Russian space; center; periphery; polarization; Moscow-centric development; Moscow; human geography.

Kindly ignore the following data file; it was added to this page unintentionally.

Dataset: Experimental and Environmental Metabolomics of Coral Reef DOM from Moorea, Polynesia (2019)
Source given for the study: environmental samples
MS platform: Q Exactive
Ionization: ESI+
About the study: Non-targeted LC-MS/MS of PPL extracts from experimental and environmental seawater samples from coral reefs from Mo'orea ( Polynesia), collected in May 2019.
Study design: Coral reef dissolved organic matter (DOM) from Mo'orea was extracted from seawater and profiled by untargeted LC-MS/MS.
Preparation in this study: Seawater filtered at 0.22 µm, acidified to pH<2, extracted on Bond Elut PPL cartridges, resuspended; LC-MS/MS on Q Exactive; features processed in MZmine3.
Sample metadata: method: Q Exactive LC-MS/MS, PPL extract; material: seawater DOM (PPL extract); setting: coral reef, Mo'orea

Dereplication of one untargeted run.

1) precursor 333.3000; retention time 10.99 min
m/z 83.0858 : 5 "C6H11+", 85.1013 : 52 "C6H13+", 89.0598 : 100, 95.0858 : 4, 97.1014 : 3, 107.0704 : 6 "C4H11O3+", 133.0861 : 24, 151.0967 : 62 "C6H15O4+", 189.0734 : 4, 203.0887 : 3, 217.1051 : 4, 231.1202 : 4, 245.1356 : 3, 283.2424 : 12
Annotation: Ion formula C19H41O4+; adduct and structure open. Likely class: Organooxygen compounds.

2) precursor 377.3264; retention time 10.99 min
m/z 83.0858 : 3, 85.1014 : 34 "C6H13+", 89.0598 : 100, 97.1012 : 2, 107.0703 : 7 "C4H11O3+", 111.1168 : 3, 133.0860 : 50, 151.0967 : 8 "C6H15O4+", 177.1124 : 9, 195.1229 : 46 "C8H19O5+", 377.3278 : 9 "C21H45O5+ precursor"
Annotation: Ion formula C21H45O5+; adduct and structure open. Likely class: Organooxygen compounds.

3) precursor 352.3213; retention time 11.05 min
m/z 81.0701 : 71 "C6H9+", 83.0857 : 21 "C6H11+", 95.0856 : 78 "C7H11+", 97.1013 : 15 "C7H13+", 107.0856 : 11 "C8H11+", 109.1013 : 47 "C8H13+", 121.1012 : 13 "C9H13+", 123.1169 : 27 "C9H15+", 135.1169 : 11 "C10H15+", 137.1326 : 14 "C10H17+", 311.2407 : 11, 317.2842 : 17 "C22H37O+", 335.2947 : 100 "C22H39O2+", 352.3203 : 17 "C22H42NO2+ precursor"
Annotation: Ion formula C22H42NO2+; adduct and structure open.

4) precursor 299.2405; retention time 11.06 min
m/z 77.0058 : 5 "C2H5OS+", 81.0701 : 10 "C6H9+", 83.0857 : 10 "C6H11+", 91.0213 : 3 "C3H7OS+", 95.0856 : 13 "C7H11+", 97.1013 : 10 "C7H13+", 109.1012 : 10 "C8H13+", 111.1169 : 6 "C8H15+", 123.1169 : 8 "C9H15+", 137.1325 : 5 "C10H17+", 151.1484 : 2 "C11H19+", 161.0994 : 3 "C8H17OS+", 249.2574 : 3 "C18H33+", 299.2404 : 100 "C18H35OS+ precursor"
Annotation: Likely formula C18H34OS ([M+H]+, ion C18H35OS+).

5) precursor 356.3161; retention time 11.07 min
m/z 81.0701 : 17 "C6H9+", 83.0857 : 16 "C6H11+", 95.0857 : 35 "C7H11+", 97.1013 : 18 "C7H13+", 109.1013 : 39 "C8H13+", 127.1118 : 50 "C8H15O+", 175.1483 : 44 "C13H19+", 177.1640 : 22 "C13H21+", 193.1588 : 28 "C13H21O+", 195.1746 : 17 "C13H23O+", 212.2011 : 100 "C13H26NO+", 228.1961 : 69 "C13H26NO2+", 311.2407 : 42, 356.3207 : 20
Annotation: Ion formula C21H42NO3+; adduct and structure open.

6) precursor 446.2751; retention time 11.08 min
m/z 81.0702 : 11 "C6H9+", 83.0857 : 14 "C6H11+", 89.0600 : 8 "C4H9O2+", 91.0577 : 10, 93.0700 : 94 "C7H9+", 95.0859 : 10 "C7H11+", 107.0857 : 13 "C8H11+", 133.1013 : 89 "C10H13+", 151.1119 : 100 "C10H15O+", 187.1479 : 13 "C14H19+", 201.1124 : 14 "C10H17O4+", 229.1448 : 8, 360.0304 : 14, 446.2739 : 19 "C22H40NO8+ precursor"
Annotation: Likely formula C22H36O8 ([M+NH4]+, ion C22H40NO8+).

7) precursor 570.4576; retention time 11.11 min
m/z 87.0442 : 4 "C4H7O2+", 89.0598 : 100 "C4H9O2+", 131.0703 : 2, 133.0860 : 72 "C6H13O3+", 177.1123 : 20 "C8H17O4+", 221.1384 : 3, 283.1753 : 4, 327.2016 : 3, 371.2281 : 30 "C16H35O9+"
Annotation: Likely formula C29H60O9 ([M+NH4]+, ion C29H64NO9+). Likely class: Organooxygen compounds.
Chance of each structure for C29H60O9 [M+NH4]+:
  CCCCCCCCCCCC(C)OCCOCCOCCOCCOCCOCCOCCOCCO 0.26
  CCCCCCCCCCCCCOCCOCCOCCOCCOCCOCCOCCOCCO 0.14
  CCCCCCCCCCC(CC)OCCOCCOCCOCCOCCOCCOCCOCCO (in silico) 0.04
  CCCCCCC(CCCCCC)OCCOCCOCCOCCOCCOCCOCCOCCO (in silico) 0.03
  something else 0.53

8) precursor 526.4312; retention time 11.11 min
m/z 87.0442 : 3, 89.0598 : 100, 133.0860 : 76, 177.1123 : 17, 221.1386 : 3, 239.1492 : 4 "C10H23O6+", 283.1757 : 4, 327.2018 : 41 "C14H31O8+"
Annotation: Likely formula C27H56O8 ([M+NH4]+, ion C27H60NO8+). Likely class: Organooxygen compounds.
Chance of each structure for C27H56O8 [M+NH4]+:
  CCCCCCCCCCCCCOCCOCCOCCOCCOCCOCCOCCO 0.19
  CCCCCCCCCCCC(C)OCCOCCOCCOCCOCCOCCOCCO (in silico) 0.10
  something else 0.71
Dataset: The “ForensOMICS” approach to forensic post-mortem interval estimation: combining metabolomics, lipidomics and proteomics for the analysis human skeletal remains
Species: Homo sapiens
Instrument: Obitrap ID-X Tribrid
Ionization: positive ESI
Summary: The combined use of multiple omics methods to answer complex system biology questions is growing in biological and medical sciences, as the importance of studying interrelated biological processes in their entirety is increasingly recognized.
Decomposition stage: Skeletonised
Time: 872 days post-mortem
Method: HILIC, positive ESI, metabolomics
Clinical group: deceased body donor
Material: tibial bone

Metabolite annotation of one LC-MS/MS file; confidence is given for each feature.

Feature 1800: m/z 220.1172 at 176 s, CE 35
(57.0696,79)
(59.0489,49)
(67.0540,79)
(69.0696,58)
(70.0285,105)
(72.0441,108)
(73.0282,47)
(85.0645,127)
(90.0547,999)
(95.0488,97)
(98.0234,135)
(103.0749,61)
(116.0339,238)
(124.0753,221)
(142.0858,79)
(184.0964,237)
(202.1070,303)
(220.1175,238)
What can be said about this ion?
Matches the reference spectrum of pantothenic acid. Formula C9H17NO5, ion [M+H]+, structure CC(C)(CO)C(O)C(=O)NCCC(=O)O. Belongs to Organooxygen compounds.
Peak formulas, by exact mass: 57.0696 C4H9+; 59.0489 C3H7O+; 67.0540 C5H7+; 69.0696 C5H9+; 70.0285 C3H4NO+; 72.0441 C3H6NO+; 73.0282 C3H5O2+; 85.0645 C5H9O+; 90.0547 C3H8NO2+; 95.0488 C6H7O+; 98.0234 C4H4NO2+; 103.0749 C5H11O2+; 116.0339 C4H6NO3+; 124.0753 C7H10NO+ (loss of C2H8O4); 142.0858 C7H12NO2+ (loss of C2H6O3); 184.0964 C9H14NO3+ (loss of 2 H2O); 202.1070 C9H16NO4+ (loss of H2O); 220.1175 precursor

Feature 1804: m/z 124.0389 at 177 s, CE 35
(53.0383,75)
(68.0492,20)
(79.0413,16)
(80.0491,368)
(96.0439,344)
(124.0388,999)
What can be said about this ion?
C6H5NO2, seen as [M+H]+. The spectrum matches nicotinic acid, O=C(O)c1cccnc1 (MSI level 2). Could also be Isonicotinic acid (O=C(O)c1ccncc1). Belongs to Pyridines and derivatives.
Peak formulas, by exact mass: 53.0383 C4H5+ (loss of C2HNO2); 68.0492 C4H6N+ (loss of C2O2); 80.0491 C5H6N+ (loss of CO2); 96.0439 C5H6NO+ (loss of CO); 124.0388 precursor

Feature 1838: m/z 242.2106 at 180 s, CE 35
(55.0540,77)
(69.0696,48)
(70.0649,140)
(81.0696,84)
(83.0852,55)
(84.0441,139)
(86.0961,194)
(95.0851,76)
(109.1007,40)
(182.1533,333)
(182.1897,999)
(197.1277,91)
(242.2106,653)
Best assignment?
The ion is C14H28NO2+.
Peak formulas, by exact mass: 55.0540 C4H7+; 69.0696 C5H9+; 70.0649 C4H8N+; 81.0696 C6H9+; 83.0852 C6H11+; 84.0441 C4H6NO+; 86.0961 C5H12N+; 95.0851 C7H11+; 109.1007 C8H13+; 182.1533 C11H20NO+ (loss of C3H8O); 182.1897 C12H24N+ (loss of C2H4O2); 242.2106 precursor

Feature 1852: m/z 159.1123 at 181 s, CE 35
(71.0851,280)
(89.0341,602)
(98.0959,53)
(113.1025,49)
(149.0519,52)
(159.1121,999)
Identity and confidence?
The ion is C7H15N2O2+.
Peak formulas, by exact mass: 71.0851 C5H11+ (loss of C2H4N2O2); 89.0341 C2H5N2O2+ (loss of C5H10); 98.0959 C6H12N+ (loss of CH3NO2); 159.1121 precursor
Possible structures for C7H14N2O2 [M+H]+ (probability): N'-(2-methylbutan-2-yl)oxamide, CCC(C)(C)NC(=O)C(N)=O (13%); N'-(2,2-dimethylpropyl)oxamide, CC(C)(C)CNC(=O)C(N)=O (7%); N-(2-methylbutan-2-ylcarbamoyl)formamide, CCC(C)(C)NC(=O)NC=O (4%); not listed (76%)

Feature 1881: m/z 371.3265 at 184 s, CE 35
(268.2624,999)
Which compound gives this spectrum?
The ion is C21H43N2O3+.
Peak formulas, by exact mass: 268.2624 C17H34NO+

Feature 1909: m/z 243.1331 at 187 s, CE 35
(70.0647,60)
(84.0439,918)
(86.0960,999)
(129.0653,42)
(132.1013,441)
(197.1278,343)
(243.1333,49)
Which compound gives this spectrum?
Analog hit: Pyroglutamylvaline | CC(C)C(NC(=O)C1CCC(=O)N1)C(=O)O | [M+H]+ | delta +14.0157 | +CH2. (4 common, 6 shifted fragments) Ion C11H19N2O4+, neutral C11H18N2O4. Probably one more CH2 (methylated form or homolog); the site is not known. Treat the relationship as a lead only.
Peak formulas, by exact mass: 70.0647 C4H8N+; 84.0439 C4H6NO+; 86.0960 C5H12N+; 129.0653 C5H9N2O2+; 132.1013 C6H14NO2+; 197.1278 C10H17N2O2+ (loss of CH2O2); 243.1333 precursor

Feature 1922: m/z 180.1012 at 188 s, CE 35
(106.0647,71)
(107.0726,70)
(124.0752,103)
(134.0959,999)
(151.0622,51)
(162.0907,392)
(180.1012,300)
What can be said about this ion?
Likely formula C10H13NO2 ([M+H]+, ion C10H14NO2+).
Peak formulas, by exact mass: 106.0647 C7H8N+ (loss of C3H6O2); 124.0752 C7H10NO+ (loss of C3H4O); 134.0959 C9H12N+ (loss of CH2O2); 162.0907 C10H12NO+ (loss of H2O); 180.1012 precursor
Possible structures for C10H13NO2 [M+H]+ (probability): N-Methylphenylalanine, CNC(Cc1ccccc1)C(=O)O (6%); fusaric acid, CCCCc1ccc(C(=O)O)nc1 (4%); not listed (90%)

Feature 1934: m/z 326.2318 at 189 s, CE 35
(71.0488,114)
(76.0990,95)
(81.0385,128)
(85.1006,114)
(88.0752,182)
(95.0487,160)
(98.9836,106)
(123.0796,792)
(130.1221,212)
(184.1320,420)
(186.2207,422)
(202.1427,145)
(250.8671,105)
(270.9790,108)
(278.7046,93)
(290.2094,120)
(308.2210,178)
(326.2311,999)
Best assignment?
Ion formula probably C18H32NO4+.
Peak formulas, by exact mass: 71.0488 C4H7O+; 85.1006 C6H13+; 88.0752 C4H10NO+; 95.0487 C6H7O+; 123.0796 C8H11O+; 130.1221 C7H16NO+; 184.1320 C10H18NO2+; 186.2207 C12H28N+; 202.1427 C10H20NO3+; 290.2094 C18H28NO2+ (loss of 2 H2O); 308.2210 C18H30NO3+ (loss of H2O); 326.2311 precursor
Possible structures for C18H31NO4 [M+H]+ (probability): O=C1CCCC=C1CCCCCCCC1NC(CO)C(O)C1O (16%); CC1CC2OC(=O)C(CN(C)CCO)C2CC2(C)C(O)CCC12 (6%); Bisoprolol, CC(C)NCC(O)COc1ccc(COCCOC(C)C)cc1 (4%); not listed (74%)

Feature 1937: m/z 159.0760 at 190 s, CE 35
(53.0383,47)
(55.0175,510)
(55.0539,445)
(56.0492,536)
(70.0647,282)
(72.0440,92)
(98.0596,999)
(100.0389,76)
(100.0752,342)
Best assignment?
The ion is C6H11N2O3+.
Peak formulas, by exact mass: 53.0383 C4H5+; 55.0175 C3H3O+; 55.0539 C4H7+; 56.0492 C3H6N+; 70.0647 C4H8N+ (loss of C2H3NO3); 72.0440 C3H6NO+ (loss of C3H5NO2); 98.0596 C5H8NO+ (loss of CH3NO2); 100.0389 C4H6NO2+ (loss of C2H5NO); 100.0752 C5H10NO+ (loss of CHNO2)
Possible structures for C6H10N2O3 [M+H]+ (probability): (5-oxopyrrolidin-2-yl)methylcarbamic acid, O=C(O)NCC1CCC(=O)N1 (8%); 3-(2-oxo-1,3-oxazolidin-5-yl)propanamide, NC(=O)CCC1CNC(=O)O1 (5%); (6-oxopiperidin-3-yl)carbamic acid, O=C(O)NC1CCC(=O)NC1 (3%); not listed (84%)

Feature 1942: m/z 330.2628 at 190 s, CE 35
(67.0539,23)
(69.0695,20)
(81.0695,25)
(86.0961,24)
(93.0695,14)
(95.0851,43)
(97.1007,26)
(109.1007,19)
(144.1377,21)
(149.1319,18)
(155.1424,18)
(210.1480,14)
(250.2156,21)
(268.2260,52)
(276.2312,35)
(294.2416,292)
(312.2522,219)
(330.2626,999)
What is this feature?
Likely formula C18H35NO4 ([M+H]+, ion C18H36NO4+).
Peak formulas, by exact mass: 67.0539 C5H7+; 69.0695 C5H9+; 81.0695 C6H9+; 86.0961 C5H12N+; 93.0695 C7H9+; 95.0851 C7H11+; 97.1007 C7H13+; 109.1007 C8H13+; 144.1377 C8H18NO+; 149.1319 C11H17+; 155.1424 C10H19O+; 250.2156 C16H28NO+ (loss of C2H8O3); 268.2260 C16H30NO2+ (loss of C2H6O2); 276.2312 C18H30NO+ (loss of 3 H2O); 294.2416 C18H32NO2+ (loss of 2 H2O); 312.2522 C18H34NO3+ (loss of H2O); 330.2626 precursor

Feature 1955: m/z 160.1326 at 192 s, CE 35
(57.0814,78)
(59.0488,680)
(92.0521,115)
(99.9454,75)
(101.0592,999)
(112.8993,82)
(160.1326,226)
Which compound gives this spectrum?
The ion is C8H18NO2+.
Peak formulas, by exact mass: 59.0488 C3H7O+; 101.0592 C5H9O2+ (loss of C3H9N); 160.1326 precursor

The article analyzes the “Moscow-centric space” as a socio-geographic cultural-axiological and politico-economic phenomenon, and studies its retrospective review, factors and major symptoms. The author assesses the feasibility and opportunity for Russia to be ‘un-Moscowed’, as well as the opportunity for Moscow to be “de-capitalized”, concerning the geo-economic and geopolitical realities. The article analyzes the historical trend of forming ‘Moscow-centric’ model of the organization of the Russian space. It is shown that the post-Soviet rapid growth of socio-economic asymmetry in the development of Moscow and “non-capital” regions of the Russian Federation leads not only to stagnation and degradation of the periphery, but also to the deepening of the crisis of Moscow itself. The latter is manifested in the reduction of migration growth of the population of the Moscow region, as well as the significant decrease in the share of Moscow residents in the money income of the Russian population, including the property income. The author emphasizes the economic and geopolitical risks of the invariants of “un-Moscowing” of Russia. Special attention is paid to the need, on the one hand, to re-develop the high-problematic Russian territories (including the border and maritime ones, as well as ones with the active cross-border connections), on the other hand – to implement very balanced attitude to the prospect of a polycentric development of the country.